A final message of love and hopeFATHER RAYMOND J. DE SOUZA
On this feast of Saint Benedict, the sixth-century monk whose spiritual sons saved civilization, it is a small sadness to realize that we may have read the last of the beautiful theology and biblical wisdom of the man who took his name, Joseph Ratzinger, Benedict XVI.
Lumen Fidei can thus be considered a final testament of Benedict XVI. he returns to the questions that have occupied him for more than six decades of scholarship and prayer — is the Christian faith true? What does Jesus Christ bring to us that makes life better, more free, more beautiful? Is it reasonable to believe? If not, what does a world without the transcendent dimension of faith look like? What can man hope for if reliant entirely, as it were, on his own devices?
"The pagan world, which hungered for light, had seen the growth of the cult of the sun god, Sol Invictus, invoked each day at sunrise," Lumen Fidei opens. "yet though the sun was born anew each morning, it was clearly incapable of casting its light on all of human existence. The sun does not illumine all reality; its rays cannot penetrate to the shadow of death, the place where men's eyes are closed to its light. 'No one' — Saint Justin Martyr writes — 'has ever been ready to die for his faith in the sun.'"
That search for the light of understanding continues to our day; the search for causes worth living for, and dying for. Even with the advances in knowledge that marked the Enlightenment, reason alone was insufficient for the great questions of human existence.
"It would become evident that the light of autonomous reason is not enough to illumine the future; ultimately the future remains shadowy and fraught with fear of the unknown," the pope writes. "As a result, humanity renounced the search for a great light, Truth itself, in order to be content with smaller lights which illumine the fleeting moment yet prove incapable of showing the way. yet in the absence of light everything becomes confused; it is impossible to tell good from evil, or the road to our destination from other roads which take us in endless circles, going nowhere."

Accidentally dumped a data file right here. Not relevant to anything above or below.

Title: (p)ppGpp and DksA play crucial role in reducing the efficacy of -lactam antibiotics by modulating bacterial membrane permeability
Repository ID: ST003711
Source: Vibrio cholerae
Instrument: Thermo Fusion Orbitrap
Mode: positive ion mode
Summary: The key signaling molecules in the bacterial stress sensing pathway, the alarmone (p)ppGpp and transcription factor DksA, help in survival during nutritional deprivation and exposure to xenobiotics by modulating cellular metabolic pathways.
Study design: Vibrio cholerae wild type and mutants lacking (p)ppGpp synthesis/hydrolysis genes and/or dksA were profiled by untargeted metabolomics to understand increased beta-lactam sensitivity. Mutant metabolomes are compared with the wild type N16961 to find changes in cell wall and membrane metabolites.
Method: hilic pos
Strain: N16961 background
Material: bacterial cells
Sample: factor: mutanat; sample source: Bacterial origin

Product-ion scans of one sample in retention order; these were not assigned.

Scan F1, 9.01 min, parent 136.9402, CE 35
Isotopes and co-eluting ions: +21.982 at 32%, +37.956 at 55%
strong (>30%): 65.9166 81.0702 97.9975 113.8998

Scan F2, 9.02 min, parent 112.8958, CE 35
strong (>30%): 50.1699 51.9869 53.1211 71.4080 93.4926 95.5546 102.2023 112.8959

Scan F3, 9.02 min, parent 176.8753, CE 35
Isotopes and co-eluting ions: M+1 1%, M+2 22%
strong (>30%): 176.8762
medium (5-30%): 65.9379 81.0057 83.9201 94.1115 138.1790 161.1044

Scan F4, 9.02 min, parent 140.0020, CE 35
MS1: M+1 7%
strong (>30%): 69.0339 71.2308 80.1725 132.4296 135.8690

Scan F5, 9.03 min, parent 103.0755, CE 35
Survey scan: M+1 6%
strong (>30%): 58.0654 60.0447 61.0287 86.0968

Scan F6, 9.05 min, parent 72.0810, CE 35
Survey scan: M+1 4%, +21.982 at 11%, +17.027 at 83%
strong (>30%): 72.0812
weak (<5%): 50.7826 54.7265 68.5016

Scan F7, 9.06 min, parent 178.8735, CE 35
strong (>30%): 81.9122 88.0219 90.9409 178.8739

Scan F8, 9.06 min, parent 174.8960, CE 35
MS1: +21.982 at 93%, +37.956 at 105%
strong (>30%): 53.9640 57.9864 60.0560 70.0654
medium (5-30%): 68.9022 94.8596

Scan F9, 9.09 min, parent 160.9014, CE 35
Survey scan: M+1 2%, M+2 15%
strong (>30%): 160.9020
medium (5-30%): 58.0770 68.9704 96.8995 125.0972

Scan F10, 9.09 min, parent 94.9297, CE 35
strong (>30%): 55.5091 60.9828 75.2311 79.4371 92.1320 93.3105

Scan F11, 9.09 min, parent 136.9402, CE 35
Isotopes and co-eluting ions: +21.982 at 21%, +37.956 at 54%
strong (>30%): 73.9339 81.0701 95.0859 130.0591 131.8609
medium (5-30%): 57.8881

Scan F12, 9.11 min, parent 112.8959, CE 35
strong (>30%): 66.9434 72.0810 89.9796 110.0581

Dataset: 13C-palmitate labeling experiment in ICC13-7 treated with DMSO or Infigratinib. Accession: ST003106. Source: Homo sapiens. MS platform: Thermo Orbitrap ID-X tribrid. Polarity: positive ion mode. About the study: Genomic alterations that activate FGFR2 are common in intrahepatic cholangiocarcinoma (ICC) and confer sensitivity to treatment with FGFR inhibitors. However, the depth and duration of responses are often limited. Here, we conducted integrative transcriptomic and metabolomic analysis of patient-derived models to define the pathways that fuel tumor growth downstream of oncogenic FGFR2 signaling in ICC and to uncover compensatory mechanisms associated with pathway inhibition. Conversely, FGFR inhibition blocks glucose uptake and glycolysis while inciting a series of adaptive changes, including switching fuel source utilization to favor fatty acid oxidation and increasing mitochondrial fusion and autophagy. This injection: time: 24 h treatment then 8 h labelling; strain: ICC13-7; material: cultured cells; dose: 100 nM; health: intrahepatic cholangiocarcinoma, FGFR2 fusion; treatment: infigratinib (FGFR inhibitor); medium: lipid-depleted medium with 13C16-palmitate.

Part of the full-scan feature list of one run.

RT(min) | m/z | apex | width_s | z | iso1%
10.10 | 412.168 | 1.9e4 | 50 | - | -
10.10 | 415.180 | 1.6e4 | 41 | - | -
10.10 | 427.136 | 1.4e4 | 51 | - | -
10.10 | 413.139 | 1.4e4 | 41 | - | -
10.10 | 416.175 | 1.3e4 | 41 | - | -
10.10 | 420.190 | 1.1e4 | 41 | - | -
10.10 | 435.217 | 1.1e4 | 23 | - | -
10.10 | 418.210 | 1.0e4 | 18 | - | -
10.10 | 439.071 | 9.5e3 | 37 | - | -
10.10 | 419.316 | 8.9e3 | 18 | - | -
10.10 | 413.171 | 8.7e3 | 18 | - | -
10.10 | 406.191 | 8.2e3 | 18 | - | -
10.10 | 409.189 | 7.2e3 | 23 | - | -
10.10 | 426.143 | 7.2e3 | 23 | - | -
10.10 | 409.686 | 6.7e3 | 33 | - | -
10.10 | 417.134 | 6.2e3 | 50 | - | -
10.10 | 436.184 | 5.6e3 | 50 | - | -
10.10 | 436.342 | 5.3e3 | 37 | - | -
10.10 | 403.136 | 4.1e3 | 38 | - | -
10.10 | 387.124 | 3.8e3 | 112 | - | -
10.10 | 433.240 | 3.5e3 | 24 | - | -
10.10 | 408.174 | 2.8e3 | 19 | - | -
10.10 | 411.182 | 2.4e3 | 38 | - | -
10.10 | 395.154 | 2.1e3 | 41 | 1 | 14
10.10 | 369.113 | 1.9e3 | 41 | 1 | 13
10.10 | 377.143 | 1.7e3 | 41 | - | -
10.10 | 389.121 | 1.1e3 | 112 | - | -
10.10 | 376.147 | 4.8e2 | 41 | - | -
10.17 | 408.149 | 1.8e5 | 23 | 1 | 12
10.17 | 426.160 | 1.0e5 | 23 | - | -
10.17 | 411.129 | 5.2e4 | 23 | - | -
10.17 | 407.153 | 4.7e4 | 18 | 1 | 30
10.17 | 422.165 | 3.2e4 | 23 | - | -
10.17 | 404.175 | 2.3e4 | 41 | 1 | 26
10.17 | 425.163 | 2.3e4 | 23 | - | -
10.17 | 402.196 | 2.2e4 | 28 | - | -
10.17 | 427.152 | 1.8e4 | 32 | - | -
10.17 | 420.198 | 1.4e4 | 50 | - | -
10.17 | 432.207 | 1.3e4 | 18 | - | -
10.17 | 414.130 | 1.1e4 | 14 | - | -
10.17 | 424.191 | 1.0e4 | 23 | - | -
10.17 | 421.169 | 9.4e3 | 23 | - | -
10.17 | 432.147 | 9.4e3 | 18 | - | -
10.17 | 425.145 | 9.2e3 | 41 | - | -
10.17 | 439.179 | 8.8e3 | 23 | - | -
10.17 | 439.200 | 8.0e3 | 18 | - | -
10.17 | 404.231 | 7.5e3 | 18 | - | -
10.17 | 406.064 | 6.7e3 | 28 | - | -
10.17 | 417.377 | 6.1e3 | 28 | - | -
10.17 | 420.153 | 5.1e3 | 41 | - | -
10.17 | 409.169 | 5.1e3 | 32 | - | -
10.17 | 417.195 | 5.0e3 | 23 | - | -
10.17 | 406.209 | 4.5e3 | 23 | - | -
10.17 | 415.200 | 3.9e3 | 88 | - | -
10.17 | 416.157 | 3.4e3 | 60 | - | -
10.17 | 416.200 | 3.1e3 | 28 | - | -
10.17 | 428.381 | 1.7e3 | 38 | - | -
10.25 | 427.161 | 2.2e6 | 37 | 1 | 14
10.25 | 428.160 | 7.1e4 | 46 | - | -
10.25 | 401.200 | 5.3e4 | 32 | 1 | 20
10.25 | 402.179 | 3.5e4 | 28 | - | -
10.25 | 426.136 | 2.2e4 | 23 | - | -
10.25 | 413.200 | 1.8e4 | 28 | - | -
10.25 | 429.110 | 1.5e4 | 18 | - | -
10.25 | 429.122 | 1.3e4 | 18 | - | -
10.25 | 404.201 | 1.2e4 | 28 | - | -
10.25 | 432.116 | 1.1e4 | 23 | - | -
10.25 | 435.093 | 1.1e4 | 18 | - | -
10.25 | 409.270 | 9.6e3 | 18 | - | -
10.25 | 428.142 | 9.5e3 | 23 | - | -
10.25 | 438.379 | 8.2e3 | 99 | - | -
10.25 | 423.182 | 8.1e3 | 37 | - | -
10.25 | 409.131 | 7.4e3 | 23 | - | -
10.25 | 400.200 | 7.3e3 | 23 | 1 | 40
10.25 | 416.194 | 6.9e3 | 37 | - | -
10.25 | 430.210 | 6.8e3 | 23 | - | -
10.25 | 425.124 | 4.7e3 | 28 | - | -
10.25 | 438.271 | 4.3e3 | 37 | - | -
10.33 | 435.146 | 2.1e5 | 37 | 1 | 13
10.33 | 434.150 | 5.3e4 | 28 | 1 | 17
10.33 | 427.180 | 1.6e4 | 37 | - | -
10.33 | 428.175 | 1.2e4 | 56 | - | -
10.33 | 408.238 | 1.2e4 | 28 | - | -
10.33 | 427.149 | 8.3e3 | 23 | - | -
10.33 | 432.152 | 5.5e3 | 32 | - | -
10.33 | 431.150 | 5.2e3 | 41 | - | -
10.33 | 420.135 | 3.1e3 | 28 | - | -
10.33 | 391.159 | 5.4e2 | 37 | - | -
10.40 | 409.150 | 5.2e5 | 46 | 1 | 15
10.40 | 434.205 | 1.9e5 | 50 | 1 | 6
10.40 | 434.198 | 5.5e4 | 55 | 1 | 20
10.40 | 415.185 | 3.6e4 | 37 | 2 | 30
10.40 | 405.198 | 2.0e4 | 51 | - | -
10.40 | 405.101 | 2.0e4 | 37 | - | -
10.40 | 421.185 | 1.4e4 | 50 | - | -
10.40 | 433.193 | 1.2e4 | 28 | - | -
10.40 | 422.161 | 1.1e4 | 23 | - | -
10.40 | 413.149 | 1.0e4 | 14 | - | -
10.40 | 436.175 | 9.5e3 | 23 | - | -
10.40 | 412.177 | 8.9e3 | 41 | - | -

"Truth nowadays is often reduced to the subjective authenticity of the individual, valid only for the life of the individual," notes Lumen Fidei. "A common truth intimidates us, for we identify it with the intransigent demands of totalitarian systems."
Christian faith, contrariwise, does not come to us as a threat, as Lumen Fidei explains in a passage addressed to a world afraid to believe and of religious believers:
Contemporary man is suspicious of faith, or even any truth at all, for it might be a threat to his own autonomy, his own freedom. A world of suspicion is fundamentally a world of fear. The alternative proposal is a truth that comes to us from an authority that loves us, and that is love itself. That is the Christian good news, that the One who says "I am the truth" is also the "God who is love." That, both Benedict and Francis argue, is the path out of circles of suspicion and fear, toward a future full of hope.
Reprinted with permission of the National Post and Fr. de Souza.
Father Raymond J. de Souza is chaplain to Newman House, the Roman Catholic mission at Queen's University, Kingston, Ontario. He is the Editor-in-Chief of Convivium and a Cardus senior fellow, in addition to writing for the National Post and The Catholic Register. Father de Souza's web site is here. Father de Souza is on the advisory board of the Catholic Education Resource Center.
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